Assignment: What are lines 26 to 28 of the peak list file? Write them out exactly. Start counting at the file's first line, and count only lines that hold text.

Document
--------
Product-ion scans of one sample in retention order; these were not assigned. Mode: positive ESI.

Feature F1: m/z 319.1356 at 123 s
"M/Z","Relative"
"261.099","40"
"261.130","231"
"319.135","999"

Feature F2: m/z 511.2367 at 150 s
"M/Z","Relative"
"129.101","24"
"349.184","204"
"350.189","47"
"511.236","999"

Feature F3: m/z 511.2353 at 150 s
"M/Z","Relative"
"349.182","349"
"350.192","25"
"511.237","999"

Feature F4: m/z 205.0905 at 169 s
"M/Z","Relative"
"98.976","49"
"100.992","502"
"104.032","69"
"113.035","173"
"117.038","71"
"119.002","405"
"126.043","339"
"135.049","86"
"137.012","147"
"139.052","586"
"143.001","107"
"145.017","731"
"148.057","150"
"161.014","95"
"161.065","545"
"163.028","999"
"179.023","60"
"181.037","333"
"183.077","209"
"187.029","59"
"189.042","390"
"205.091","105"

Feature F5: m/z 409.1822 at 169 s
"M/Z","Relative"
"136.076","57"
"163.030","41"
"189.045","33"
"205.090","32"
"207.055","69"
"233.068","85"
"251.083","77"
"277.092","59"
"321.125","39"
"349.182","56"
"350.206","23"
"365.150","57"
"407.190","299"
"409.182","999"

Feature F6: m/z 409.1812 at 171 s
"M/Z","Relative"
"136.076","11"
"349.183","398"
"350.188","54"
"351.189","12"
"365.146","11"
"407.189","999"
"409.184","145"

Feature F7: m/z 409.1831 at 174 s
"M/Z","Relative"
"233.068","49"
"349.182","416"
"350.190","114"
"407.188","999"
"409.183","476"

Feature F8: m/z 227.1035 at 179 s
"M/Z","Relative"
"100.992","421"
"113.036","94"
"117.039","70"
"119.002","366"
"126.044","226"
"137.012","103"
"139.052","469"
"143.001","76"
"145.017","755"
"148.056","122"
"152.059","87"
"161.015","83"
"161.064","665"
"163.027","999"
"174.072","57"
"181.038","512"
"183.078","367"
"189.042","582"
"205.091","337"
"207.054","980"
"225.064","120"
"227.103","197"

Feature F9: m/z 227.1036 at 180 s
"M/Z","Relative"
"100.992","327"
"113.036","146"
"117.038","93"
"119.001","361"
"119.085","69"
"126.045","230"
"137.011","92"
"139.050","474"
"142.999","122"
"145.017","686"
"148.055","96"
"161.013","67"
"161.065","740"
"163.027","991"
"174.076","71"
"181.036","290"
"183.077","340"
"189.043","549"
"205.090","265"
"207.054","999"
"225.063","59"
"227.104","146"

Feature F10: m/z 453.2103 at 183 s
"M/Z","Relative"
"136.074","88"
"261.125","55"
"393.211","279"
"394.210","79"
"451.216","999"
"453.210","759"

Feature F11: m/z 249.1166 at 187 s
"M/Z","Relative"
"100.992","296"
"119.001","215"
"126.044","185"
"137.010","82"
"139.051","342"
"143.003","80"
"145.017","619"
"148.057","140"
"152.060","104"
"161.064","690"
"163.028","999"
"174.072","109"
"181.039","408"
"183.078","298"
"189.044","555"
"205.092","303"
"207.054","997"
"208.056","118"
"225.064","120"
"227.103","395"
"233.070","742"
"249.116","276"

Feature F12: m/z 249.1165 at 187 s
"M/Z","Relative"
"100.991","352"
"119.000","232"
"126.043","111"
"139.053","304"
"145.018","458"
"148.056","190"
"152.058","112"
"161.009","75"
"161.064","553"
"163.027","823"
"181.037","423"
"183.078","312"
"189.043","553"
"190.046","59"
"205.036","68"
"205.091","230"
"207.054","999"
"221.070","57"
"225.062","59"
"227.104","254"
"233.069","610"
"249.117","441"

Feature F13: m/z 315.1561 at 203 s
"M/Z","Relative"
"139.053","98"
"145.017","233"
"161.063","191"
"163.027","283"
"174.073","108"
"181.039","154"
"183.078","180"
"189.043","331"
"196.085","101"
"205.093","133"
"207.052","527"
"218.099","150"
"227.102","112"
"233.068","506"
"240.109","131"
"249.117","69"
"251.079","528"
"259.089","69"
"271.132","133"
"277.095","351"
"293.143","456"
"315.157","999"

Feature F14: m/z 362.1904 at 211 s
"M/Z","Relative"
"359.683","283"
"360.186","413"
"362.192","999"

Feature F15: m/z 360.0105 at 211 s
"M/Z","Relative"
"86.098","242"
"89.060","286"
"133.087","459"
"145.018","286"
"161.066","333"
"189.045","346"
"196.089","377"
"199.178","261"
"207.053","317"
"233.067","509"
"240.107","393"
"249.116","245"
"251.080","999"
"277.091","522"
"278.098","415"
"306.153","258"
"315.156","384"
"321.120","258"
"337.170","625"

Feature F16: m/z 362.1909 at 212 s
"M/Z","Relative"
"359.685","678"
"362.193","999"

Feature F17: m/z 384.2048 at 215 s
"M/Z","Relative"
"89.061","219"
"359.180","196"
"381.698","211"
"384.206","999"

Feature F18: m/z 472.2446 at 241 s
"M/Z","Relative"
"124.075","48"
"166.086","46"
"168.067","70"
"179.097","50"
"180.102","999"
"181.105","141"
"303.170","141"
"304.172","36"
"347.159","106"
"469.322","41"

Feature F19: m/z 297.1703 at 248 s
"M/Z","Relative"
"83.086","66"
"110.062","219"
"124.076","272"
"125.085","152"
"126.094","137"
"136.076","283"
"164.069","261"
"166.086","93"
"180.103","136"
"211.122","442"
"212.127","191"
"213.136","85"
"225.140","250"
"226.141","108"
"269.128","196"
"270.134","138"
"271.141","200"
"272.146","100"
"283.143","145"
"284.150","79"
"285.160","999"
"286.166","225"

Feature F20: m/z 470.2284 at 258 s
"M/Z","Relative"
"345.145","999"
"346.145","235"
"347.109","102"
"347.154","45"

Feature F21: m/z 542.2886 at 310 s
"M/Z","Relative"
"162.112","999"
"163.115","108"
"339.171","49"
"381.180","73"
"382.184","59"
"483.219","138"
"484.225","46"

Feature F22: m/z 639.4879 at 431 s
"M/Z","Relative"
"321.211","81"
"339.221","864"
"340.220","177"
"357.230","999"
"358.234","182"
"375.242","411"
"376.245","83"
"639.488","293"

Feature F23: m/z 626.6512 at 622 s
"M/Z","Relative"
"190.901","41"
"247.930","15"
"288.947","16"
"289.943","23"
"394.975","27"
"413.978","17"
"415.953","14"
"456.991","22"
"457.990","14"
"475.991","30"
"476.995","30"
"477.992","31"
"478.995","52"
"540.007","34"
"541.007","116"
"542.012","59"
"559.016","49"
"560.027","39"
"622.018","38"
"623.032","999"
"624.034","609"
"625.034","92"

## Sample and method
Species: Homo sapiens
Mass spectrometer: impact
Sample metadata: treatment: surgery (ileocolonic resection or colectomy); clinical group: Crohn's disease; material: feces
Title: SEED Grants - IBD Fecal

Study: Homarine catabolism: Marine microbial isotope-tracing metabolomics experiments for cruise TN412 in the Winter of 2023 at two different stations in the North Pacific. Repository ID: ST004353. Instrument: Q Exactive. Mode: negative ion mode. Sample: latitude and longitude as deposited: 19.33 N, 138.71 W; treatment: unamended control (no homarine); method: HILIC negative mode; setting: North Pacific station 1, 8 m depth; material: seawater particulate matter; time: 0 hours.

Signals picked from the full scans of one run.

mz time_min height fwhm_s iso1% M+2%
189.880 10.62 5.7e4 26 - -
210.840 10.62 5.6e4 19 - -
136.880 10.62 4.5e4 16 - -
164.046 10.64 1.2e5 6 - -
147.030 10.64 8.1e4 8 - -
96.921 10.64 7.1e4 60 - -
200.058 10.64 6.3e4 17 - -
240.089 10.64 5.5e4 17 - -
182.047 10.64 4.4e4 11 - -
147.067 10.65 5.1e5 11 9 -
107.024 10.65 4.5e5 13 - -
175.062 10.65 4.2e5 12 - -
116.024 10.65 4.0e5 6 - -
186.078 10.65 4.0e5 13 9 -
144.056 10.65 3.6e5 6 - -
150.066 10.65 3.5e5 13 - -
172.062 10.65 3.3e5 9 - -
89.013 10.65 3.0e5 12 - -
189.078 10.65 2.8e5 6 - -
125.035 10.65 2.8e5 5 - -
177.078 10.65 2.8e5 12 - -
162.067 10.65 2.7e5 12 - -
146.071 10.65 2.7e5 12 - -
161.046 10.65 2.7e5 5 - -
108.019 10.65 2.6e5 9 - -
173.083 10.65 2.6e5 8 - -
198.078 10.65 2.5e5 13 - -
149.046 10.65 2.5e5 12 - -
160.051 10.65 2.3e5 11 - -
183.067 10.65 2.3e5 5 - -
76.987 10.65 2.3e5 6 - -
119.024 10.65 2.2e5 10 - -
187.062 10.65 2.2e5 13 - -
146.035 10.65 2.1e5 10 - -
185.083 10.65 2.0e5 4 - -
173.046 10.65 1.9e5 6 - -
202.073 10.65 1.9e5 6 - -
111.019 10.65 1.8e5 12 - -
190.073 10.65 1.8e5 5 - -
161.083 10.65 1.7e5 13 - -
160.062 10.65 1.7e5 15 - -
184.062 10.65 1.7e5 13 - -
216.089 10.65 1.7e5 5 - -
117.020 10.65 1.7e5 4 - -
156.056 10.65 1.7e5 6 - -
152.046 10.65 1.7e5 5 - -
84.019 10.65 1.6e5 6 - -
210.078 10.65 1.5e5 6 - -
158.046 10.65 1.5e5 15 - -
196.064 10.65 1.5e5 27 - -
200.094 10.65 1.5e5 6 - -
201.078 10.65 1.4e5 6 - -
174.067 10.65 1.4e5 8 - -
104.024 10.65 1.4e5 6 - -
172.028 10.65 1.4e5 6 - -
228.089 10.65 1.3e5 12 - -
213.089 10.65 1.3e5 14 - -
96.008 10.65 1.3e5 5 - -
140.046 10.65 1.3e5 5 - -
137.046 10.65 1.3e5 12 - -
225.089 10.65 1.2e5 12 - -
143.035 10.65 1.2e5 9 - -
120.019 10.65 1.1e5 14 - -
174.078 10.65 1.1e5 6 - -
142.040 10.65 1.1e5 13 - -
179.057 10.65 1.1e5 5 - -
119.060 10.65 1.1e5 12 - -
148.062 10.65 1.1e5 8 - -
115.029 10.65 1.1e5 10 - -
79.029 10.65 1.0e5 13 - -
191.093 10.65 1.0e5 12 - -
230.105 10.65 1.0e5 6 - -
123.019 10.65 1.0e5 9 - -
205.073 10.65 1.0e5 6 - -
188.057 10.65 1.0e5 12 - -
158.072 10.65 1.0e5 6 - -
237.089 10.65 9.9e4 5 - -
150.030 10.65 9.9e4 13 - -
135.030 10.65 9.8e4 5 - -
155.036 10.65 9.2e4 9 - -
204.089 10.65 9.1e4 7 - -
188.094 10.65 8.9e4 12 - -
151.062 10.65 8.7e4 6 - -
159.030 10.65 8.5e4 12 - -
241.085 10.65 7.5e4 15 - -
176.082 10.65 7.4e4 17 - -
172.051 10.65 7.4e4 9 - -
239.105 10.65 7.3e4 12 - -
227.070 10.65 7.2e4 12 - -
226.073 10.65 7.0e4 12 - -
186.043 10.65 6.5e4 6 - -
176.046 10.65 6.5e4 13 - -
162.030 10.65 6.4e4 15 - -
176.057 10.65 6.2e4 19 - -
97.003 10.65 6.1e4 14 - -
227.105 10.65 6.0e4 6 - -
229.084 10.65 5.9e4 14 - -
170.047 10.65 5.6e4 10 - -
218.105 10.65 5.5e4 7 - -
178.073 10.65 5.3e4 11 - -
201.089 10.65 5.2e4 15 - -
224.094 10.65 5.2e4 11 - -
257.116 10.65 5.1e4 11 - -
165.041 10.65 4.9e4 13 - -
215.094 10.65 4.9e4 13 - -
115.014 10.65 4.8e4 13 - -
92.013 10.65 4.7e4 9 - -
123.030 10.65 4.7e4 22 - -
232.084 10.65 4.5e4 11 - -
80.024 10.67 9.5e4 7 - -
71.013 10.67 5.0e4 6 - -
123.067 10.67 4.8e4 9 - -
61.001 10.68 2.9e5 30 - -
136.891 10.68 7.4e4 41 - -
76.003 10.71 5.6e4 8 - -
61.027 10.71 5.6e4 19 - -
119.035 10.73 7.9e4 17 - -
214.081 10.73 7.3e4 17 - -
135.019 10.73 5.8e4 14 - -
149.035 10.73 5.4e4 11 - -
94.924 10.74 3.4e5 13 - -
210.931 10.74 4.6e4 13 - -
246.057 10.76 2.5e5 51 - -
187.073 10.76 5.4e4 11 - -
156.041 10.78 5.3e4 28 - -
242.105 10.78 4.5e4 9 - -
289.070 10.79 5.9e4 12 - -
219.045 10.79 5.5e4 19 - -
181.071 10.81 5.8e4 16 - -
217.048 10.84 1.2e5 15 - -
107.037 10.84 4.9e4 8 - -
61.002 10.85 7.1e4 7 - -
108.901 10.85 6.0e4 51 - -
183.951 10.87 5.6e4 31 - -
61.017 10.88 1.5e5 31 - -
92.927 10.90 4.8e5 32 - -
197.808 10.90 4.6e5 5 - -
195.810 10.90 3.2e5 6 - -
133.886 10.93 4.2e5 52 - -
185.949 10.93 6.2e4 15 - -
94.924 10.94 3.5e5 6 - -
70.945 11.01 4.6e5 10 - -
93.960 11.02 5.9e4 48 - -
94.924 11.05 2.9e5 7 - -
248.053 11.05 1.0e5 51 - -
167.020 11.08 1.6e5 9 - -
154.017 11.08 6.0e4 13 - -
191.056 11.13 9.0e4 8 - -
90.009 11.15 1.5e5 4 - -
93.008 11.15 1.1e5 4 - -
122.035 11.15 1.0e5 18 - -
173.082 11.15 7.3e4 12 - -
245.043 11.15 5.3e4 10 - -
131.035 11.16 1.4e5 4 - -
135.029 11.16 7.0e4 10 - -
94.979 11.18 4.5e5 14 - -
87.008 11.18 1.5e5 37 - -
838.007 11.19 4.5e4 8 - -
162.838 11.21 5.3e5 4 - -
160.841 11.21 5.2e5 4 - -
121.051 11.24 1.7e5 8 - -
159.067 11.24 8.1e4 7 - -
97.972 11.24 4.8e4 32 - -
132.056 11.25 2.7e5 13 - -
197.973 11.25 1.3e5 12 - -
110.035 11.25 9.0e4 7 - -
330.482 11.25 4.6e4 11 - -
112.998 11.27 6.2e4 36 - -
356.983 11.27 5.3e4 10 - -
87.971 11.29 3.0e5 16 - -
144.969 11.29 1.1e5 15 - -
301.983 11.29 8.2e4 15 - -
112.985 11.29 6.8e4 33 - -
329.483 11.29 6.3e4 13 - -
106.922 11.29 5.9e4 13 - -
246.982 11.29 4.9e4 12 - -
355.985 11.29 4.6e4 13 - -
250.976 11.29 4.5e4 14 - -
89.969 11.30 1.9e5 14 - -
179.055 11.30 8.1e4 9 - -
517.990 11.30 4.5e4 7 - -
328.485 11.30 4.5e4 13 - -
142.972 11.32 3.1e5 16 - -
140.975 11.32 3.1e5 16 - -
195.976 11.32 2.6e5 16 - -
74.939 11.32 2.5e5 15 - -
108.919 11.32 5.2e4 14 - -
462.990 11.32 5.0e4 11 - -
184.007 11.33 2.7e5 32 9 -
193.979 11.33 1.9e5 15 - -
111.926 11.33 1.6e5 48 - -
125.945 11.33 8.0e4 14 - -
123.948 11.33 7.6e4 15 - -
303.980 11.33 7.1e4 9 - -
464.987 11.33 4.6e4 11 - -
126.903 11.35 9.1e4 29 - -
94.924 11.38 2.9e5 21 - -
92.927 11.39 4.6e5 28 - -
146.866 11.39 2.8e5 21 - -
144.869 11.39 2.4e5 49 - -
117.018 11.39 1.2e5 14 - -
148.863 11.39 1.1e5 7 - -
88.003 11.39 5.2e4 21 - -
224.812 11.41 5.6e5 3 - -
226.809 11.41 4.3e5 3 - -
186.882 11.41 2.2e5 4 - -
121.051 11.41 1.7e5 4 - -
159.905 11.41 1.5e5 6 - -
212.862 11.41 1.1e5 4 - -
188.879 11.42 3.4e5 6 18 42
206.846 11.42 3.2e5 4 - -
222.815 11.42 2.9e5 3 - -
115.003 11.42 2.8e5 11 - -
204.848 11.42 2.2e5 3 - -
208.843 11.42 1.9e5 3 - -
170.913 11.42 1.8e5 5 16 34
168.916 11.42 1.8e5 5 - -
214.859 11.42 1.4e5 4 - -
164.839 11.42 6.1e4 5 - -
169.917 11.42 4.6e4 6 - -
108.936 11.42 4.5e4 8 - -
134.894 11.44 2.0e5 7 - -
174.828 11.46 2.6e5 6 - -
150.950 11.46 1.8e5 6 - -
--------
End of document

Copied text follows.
"126.043","339"
"135.049","86"
"137.012","147"